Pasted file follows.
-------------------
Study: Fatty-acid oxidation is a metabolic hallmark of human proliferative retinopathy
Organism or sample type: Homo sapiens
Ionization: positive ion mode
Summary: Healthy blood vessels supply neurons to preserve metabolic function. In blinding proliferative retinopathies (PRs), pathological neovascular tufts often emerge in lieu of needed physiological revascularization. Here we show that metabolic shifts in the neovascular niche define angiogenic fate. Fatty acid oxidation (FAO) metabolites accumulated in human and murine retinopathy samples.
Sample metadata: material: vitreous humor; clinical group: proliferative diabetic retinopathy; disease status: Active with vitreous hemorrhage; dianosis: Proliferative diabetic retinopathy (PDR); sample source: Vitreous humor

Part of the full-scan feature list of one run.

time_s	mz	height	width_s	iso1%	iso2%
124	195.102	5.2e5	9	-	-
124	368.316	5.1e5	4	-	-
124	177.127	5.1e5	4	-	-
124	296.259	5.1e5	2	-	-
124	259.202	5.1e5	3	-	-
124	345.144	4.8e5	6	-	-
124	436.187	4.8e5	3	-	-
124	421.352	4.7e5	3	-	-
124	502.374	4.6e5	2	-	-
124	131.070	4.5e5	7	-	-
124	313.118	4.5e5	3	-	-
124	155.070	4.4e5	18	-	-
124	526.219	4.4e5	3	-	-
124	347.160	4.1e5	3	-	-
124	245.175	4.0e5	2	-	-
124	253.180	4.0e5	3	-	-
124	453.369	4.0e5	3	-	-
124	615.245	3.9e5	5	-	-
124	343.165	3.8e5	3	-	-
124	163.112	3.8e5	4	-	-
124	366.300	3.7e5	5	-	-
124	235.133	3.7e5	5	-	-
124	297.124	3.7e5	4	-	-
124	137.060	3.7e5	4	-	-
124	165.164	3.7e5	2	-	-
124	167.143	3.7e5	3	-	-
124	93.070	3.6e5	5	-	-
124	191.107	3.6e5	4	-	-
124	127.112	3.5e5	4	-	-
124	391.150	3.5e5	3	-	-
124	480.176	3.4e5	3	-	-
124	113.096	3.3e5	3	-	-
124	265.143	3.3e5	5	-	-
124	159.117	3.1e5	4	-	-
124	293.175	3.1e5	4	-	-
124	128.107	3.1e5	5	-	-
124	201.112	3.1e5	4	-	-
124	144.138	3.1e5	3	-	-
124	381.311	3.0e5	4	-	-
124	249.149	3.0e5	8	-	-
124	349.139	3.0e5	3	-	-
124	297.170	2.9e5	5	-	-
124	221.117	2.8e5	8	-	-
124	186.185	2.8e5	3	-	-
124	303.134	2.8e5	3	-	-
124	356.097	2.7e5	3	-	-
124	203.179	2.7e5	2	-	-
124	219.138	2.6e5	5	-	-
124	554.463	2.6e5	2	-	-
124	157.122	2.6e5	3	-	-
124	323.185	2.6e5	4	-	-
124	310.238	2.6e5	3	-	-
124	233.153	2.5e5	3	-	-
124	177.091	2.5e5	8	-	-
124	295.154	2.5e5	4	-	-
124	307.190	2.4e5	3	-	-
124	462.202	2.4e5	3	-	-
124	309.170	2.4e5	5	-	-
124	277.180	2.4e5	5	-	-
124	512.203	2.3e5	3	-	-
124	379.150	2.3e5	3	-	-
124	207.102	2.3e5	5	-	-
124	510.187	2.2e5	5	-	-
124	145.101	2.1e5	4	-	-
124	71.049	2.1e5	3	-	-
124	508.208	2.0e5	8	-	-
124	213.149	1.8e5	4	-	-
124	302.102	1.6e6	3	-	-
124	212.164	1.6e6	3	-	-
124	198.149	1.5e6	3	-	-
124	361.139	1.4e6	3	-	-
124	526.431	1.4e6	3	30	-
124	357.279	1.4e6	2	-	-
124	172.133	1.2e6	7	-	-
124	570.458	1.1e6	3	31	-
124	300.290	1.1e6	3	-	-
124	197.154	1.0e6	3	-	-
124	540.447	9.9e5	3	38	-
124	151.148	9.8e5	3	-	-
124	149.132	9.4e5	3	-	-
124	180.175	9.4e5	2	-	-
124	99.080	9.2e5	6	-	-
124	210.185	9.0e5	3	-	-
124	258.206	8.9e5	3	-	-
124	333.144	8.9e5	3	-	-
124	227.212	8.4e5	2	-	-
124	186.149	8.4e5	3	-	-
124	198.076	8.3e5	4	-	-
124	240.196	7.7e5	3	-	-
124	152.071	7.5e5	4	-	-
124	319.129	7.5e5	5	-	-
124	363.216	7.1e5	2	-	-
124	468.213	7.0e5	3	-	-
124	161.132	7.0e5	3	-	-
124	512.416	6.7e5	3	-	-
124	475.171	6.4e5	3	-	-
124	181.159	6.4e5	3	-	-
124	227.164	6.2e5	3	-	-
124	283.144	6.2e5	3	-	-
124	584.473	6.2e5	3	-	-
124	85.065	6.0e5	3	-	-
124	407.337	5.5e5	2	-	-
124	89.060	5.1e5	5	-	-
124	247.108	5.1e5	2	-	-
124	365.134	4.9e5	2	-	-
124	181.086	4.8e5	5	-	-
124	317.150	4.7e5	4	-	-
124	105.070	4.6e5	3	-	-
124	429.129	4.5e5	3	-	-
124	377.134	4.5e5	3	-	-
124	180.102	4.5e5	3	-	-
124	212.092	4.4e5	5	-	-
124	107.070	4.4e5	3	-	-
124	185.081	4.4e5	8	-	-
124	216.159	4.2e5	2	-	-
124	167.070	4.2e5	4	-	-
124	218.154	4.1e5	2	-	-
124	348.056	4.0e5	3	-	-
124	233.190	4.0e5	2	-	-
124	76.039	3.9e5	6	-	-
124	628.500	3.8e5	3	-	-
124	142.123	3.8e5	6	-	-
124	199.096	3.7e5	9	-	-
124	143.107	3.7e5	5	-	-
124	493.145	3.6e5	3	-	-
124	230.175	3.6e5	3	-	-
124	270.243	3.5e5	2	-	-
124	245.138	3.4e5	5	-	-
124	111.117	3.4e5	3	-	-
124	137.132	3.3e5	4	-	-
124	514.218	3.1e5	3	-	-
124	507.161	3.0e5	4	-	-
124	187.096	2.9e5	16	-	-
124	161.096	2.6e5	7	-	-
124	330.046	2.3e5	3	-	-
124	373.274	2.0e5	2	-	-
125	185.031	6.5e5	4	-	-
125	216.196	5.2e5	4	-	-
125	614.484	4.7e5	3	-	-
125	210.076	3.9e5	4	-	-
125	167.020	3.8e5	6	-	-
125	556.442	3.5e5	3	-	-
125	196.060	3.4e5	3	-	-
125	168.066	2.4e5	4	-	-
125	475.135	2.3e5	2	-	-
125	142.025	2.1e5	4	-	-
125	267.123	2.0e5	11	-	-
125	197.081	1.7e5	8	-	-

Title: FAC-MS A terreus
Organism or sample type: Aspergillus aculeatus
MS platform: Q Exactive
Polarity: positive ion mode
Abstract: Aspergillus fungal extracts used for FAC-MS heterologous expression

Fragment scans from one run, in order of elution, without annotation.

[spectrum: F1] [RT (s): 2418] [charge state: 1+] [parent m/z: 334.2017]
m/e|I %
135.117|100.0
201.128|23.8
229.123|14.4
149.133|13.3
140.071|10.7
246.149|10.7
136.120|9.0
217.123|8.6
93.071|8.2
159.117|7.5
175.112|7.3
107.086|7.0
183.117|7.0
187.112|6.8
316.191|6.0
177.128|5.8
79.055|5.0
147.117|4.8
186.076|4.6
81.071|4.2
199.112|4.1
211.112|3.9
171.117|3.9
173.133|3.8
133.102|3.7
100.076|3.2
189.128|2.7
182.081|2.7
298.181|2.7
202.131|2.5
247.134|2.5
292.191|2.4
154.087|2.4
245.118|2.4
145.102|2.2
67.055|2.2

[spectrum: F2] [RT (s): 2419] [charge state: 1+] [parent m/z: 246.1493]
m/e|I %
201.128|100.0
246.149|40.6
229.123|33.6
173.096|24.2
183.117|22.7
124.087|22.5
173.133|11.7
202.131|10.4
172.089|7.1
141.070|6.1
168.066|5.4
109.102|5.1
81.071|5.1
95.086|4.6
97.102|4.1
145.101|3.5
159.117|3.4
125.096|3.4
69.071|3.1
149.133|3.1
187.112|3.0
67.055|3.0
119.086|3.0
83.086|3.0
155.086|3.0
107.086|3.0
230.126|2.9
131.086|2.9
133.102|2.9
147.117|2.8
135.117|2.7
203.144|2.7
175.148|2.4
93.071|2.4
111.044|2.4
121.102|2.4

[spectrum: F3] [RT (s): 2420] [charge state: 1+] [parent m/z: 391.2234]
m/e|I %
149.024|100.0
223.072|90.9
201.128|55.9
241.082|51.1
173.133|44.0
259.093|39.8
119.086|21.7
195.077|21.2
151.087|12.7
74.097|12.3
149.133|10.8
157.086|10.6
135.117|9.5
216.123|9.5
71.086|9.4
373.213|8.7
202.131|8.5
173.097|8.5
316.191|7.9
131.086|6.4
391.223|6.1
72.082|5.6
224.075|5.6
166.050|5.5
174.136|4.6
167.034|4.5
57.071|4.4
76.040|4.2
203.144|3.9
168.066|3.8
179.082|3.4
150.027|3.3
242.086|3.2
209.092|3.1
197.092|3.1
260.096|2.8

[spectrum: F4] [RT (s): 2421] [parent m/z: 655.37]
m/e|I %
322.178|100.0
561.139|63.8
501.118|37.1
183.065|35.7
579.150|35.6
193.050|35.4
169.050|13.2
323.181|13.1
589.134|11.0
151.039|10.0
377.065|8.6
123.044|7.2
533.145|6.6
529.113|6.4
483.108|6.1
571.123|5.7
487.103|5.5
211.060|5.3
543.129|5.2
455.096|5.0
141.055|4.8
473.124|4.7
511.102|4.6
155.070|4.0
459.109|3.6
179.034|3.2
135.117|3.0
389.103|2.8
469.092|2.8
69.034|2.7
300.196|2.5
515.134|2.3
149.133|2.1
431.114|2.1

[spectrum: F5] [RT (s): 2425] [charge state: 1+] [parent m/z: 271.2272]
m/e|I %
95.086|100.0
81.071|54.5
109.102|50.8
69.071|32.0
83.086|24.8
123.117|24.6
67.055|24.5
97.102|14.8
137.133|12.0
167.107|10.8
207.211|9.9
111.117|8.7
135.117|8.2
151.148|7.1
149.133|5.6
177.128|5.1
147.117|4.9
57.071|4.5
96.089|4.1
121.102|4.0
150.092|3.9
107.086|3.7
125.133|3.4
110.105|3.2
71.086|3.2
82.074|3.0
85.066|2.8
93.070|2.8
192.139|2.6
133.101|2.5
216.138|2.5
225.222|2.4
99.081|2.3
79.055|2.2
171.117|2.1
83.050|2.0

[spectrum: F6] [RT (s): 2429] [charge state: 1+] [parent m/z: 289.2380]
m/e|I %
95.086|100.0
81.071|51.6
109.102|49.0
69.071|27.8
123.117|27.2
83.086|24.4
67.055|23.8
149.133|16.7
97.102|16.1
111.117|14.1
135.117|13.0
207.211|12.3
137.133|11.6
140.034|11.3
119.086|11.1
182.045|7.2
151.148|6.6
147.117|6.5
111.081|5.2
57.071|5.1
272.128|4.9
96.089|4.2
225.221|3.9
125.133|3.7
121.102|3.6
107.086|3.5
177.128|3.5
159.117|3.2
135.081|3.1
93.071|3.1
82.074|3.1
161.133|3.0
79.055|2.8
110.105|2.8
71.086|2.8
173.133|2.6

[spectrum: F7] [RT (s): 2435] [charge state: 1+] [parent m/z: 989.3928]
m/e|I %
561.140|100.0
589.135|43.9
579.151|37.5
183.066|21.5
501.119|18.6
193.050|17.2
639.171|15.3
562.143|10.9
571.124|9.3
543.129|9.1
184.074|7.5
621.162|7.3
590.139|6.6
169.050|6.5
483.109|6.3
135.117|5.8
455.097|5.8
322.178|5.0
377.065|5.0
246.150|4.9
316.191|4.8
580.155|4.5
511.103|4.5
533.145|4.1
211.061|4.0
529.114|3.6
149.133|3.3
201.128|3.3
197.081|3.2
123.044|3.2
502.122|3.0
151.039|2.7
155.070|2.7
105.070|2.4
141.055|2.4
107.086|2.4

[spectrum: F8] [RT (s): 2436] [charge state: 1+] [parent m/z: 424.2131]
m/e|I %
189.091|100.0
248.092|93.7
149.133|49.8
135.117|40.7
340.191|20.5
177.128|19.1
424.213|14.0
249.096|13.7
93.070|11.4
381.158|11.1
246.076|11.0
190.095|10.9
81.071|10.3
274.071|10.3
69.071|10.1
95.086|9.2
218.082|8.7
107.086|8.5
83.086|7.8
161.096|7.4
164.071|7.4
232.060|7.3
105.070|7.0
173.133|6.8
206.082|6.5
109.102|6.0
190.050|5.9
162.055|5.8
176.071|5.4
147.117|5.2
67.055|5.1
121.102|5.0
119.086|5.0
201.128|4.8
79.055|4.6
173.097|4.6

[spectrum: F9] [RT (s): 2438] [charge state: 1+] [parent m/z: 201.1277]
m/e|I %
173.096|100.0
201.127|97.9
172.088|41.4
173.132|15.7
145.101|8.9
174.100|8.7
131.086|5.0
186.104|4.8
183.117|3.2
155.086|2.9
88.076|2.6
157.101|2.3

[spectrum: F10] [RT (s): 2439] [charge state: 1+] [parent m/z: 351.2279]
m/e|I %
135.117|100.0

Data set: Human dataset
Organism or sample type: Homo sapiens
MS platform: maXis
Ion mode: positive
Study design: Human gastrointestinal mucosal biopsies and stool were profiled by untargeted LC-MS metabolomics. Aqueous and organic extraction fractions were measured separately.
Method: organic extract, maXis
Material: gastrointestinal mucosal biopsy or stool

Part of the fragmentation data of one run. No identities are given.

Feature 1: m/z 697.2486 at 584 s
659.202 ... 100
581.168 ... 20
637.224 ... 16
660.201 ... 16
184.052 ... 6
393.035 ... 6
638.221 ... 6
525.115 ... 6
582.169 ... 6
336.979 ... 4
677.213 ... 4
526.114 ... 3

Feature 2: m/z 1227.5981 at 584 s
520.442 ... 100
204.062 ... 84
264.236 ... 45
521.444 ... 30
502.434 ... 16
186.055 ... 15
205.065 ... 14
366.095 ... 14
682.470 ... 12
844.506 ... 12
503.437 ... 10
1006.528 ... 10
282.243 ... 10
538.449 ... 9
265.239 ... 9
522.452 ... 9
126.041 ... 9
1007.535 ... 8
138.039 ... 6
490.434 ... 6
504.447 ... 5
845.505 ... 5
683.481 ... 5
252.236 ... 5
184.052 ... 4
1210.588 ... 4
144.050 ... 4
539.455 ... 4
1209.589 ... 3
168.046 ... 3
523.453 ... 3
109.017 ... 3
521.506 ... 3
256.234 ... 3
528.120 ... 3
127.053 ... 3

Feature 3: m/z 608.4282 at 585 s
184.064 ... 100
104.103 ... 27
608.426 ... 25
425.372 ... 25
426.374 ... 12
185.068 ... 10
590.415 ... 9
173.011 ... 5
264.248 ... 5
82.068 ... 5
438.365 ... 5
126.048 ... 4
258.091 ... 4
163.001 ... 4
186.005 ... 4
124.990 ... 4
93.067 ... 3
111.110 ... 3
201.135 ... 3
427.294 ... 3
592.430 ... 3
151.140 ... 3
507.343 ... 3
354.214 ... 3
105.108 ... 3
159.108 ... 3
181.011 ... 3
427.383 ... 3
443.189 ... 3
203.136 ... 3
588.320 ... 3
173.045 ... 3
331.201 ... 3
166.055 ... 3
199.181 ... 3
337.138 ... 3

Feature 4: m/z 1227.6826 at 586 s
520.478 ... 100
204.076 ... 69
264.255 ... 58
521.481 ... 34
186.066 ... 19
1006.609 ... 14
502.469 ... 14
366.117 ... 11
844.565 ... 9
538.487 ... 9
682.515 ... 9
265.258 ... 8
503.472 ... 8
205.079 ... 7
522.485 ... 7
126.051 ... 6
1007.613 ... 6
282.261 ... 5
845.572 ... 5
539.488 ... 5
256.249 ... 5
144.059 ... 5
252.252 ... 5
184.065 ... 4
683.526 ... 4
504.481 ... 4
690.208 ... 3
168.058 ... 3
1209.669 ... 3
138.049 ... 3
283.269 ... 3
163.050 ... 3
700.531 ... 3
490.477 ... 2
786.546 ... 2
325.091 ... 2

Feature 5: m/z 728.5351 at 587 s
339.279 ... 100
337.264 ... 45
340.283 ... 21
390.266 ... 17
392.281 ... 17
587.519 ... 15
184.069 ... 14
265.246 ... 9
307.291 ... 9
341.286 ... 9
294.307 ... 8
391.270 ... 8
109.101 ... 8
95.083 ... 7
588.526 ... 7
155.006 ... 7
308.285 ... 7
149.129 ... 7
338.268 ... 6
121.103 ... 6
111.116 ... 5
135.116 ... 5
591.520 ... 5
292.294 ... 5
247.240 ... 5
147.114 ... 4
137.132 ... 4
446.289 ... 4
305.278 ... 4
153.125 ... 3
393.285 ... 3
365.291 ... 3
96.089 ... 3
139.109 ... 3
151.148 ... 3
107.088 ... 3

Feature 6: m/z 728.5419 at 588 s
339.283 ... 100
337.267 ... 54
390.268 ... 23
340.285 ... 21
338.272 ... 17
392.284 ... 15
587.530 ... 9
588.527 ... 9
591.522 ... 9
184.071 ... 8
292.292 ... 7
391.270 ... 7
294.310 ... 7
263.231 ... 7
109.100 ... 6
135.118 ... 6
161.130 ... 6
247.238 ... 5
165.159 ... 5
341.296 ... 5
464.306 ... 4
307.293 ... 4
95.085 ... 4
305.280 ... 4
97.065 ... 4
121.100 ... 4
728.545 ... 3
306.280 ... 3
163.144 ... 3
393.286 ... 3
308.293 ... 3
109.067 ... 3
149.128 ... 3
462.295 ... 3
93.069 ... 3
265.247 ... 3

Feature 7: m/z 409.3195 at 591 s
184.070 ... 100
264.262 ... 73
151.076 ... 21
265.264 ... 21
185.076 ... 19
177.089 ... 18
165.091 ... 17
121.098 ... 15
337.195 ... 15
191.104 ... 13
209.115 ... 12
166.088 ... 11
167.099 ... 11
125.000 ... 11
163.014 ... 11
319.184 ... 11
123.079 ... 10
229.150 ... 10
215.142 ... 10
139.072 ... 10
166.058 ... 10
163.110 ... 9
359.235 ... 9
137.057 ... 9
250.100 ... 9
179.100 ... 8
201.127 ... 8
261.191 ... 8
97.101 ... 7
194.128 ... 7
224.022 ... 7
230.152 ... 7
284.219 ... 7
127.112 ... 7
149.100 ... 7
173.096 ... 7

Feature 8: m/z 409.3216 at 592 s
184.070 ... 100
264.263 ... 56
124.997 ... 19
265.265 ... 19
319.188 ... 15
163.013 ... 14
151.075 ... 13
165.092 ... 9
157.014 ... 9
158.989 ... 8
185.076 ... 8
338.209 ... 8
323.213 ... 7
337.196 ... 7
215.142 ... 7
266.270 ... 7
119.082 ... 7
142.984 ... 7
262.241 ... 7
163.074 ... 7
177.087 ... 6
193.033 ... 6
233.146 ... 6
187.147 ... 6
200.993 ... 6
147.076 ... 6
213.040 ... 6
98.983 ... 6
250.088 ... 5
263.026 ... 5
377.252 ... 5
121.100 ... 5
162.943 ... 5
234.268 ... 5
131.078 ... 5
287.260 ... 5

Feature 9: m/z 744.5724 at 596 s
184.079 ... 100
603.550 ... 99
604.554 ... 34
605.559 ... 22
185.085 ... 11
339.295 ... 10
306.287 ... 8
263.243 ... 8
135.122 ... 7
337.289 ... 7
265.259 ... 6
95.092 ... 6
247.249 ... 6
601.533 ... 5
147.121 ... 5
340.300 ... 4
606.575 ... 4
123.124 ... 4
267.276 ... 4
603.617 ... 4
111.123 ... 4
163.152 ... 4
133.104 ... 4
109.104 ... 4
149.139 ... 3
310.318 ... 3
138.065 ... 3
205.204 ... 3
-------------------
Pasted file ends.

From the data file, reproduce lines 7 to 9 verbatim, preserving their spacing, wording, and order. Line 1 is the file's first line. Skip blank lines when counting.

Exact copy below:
time_s	mz	height	width_s	iso1%	iso2%
124	195.102	5.2e5	9	-	-
124	368.316	5.1e5	4	-	-